Wow! That function works really well! I hadn't considered a non-RegEx solution because regex gives me easy controls to so many other aspects of the text. I am tempted to accept this as the answer, but I would like to know if it can be done purely through RegEx –  Conversation Company Dec 29 '12 at 13:16
@Con, it can't be done purely in regular expressions, but most languages (JavaScript is an exception) allow you to set the starting location for a search. You could do it with substrings but it'd be super messy and super slow. The above probably runs a bit faster. –  FakeRainBrigand Dec 29 '12 at 13:30

Here's a non-regex solution (it's not really a regular problem).

function pairs(str) {
  var parts = str.split(" "), out = [];
  for (var i=0; i < parts.length - 1; i++) 
    out.push([parts[i], parts[i+1]].join(' '));
  return out;

Pass your string and you get an array back.


Side note: if you're worried about non-words in your input (making a case for regular expressions!) you can run tests on parts[i] and parts[i+1] inside the for loop. If the tests fail: don't push them onto out.

share|improve this answer
Unless the constraint of this problem is to solve it solely with square pegs and round holes :), this is the best answer. –  full.stack.ex Dec 29 '12 at 19:34

A way that you could like could be this one:

var s = "Mary had a little lamb";

// Break on each word and loop
s.match(/\w+/g).map(function(w) {

    // Get the word, a space and another word
    return s.match(new RegExp(w + '\\s\\w+'));

// At this point, there is one "null" value (the last word), so filter it out

// There, we have an array of matches -- we want the matched value, i.e. the first element

If you run this in your console, you'll see ["Mary had", "had a", "a little", "little lamb"].

With this way, you keep your original regex and can do the other stuff you want in it. Although with some code around it to make it really work.

By the way, this code is not cross-browser. The following functions are not supported in IE8 and below:

  • Array.prototype.filter
  • Function.prototype.bind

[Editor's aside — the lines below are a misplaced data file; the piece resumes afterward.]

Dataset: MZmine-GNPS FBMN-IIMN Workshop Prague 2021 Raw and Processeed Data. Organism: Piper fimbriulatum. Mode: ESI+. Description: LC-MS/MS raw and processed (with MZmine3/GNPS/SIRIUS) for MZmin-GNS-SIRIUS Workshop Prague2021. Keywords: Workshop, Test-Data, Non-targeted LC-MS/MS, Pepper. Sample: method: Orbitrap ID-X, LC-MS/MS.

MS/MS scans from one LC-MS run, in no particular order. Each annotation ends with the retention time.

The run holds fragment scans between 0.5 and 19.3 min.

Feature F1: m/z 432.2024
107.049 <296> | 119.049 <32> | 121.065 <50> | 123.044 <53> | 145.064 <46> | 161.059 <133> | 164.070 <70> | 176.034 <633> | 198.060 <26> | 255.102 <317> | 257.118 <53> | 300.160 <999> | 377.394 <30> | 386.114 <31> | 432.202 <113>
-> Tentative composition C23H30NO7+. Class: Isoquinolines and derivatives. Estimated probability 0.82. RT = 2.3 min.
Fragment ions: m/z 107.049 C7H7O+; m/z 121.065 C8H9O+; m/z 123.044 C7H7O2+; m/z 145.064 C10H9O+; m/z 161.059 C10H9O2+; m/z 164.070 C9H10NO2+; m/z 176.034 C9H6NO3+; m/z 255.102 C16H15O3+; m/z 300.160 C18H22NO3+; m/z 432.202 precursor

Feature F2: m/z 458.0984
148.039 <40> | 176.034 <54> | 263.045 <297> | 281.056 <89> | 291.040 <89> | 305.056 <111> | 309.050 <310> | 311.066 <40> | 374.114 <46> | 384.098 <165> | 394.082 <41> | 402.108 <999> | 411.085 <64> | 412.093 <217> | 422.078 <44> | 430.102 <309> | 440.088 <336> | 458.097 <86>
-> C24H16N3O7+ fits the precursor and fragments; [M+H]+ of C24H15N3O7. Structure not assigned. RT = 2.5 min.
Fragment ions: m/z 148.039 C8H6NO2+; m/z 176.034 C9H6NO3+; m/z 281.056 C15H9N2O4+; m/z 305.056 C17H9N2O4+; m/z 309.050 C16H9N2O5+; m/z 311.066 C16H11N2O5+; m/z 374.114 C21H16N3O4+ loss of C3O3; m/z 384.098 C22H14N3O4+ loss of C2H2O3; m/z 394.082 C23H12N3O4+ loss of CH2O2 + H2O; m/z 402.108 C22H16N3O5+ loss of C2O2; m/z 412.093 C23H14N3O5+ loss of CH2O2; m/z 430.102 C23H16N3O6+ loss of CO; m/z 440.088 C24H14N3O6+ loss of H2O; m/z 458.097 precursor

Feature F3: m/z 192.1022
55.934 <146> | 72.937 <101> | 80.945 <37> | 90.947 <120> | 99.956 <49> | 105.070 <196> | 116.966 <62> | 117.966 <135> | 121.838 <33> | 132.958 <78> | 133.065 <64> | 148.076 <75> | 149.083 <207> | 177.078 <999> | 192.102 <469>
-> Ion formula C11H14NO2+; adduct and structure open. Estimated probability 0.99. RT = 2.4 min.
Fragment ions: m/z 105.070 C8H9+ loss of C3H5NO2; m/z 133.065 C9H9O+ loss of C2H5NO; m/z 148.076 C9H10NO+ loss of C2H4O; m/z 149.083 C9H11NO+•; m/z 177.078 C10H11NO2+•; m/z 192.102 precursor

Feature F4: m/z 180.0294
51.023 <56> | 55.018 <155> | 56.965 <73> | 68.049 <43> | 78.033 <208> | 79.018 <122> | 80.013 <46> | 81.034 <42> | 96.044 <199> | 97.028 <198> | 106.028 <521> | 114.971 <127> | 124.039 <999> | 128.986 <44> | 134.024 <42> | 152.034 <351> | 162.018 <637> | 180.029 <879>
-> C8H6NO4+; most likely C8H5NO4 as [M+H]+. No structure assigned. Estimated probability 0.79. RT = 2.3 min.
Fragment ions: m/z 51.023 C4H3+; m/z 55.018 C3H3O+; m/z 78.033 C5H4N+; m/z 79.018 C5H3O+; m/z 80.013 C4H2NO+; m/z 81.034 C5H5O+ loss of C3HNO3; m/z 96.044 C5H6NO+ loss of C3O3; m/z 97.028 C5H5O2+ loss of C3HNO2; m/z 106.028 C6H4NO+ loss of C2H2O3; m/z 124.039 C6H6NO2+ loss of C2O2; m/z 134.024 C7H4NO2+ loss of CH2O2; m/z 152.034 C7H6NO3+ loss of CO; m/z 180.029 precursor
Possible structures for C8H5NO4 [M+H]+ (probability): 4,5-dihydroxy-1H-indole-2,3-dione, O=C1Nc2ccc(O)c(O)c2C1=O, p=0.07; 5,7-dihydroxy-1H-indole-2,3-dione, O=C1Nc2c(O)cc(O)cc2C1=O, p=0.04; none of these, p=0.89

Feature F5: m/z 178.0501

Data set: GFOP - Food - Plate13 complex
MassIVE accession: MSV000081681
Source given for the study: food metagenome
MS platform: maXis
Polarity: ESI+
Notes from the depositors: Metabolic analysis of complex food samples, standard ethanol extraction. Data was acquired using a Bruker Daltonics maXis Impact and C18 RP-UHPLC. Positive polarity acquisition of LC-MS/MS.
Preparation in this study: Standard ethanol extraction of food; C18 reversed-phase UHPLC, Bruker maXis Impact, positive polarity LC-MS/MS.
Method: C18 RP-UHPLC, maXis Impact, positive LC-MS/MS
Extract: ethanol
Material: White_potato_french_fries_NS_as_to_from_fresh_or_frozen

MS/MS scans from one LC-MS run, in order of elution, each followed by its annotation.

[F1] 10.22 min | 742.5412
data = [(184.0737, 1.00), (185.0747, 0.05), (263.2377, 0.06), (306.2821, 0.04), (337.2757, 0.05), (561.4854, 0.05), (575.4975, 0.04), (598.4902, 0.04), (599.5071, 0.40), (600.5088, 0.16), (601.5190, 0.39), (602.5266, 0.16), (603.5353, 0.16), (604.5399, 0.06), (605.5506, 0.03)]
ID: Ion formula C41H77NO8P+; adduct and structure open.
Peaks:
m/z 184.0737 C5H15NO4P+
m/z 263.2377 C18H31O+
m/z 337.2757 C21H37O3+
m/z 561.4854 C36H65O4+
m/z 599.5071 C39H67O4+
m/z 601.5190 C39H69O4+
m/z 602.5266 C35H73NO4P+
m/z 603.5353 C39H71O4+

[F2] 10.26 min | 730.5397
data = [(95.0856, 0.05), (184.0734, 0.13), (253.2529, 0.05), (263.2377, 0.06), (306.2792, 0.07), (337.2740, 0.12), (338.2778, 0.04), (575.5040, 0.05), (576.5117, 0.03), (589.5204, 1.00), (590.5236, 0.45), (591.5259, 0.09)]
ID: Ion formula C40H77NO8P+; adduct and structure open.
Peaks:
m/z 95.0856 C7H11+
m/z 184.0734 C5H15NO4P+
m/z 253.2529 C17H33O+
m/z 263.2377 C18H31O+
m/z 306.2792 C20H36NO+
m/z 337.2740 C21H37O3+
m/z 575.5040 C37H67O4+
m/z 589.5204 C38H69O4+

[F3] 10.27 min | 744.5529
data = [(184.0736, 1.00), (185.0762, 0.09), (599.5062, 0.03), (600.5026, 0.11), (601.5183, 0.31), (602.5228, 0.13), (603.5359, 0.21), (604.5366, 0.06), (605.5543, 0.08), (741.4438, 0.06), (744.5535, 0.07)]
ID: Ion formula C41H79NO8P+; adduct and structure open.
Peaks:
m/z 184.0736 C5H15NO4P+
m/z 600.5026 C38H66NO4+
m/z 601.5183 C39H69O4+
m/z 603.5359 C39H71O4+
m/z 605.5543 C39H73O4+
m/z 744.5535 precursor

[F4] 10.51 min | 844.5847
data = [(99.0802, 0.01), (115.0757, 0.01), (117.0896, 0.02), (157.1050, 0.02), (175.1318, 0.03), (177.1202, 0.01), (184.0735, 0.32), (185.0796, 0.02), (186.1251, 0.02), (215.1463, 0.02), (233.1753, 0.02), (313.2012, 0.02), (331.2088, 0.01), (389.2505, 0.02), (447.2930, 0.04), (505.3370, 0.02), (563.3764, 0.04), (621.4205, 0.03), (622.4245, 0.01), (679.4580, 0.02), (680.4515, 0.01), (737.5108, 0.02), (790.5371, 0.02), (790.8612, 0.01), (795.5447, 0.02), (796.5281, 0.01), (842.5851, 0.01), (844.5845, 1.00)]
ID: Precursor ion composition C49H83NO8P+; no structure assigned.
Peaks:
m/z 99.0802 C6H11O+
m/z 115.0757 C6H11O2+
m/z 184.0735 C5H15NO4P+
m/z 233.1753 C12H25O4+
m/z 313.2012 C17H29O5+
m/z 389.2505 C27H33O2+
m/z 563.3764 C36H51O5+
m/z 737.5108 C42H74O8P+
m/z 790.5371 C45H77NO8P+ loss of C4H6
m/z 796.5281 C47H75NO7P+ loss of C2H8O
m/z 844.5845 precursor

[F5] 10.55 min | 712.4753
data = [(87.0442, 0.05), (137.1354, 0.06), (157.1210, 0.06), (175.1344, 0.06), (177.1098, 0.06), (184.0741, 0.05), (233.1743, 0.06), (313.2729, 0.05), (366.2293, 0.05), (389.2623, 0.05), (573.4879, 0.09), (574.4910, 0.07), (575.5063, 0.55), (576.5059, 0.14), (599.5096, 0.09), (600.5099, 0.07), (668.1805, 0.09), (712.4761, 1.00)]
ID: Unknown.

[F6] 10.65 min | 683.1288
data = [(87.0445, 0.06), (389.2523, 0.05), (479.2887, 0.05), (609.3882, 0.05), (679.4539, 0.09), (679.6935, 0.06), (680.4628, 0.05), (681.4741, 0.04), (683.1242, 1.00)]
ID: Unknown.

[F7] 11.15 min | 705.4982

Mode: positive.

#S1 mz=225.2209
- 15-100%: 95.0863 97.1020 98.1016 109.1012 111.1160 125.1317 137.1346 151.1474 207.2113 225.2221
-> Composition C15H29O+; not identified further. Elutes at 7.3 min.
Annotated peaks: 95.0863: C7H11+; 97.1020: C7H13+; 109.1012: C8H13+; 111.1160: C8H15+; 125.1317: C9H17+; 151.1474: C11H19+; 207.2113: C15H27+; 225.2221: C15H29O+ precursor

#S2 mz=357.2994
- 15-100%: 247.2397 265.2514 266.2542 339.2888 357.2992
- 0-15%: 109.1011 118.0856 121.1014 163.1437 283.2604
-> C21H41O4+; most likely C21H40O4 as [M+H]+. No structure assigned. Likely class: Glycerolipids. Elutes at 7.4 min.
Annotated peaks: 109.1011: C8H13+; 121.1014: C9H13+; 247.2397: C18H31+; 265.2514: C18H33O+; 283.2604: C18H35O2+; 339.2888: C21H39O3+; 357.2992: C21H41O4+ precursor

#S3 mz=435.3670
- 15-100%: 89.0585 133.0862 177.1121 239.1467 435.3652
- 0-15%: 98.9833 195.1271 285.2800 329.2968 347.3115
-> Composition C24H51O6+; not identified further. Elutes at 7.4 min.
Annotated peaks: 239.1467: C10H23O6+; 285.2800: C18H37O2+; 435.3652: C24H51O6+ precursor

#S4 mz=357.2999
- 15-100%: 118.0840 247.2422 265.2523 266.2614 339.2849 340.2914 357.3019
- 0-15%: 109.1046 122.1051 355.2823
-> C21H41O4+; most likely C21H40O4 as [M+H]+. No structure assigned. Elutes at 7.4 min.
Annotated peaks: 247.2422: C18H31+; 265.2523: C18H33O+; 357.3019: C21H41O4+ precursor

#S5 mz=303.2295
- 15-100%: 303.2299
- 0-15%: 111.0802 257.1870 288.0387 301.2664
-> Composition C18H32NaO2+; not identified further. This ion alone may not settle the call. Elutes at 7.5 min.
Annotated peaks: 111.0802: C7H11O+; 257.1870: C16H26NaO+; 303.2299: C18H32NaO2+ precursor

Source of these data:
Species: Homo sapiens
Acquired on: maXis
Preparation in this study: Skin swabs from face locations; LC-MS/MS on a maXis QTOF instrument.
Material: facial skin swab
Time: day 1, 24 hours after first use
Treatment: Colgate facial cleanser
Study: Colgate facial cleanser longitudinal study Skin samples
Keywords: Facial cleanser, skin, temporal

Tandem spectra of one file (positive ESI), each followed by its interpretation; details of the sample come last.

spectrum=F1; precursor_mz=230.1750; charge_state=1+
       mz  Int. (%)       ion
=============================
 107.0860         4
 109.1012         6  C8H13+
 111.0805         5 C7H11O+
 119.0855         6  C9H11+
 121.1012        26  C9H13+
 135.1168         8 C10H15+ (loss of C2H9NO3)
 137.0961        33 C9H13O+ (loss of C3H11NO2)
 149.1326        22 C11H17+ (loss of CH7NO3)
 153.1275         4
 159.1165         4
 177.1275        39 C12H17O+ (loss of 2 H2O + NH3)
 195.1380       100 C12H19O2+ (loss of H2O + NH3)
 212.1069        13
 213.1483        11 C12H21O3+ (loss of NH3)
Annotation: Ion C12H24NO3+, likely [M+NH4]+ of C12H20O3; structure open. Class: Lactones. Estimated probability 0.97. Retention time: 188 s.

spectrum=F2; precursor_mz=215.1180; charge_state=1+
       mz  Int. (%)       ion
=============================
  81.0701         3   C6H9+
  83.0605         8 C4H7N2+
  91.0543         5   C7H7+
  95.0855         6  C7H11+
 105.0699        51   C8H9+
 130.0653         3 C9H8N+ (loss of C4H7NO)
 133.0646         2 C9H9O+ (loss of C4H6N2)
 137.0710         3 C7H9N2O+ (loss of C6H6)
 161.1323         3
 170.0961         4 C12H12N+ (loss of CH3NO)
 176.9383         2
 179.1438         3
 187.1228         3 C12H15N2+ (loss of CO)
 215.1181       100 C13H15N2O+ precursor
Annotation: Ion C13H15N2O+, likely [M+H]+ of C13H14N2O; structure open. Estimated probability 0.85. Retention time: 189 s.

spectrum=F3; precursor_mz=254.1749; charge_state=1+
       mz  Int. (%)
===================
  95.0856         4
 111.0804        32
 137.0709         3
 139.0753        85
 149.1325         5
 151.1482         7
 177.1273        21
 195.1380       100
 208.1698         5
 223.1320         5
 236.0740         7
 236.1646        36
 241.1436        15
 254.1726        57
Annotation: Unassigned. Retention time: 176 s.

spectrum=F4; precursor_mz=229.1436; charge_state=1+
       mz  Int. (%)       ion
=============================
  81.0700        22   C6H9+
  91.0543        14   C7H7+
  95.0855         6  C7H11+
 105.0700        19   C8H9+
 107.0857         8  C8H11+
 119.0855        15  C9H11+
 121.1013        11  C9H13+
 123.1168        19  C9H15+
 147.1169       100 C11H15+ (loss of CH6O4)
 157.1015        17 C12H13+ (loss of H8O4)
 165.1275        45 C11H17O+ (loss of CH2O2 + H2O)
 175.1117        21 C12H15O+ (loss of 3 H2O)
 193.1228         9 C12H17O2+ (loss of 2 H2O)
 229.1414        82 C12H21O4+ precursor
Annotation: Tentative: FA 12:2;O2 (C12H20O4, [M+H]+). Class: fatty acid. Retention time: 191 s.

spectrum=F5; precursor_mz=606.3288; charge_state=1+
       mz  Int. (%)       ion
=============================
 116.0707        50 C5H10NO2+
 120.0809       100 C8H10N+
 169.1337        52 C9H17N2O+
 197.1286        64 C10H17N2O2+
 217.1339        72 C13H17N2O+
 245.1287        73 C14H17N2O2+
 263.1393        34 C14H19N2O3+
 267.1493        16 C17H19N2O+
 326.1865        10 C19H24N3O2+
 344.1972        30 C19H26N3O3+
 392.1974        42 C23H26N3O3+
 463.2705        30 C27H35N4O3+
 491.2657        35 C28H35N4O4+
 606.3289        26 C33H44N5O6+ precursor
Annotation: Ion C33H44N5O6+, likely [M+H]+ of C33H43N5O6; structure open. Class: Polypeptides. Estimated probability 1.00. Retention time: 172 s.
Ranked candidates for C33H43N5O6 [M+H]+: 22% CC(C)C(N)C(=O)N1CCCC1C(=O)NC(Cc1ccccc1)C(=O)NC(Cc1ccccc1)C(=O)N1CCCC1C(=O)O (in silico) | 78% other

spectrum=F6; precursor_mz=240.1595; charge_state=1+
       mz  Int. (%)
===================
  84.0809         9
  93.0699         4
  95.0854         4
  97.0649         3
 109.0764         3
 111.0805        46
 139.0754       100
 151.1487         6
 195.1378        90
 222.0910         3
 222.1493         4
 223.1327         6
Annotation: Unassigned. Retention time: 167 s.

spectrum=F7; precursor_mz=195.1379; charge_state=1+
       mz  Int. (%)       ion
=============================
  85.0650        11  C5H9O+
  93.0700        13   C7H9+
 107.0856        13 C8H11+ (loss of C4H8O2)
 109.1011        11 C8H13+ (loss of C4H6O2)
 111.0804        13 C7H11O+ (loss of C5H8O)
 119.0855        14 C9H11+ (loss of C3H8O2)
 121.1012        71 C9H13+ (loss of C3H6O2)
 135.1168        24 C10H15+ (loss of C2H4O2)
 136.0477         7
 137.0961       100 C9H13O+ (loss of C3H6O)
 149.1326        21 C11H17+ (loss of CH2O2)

But they're easily shimmable. Or the same functionality is easily achievable with for.

share|improve this answer
@nhahtdh heh, my bad, replace is quite nice. I'm removing this sentence :) –  Florian Margaine Dec 29 '12 at 14:27

Here we go:

You still don't know how the regular expression internal pointer really works, so I will explain it to you with a little example:

Mary had a little lamb with this regex /[A-Za-z]+\s[A-Za-z]+/g

Here, the first part of the regex: [A-Za-z]+ will match Mary so the pointer will be at the end of the y

Mary had a little lamb

In the next part (\s[A-Za-z]+) it will match an space followed by another word so...

Mary had a little lamb

The pointer will be where the word had ends. So here's your problem, you are increasing the internal pointer of the regular expression without wanting, how is this solved? Lookaround is your friend. With lookarounds (lookahead and lookbehind) you are able to walk through your text without increasing the main internal pointer of the regular expression (it would use another pointer for that).

So at the end, the regular expression that would match what you want would be: ([A-Za-z]+(?=\s[A-Za-z]+))


The only think you dont know about that regular expression is the (?=\s[A-Za-z]+) part, it means that the [A-Za-z]+ must be followed by a word, else the regular expression won't match. And this is exactly what you seem to want because the interal pointer will not be increased and will match everyword but the last one because the last one won't be followed by a word.

Then, once you have that you only have to replace whatever you are done right now.

Here you have a working example, DEMO

share|improve this answer
That was very informative. Thanks. But the regex does not work as I expected. It still gives me the same type of results. –  Conversation Company Dec 29 '12 at 13:28
See another demo: , regex works as expected. –  Javier Diaz Dec 29 '12 at 14:02

In full admiration of the concept of 'look-ahead', I still propose a pairwise function (demo), since it's really Regex's task to tokenize a character stream, and the decision of what to do with the tokens is up to the business logic. At least, that's my opinion.

A shame that Javascript hasn't got a pairwise, yet, but this could do it:

function pairwise(a, f) {
  for (var i = 0; i < a.length - 1; i++) {
     f(a[i], a[i + 1]);

var str = "Mary had a little lamb";

pairwise(str.match(/\w+/g), function(a, b) {
  document.write("<br>"+a+" "+b);

share|improve this answer

Your Answer


By posting your answer, you agree to the privacy policy and terms of service.

Not the answer you're looking for? Browse other questions tagged or ask your own question.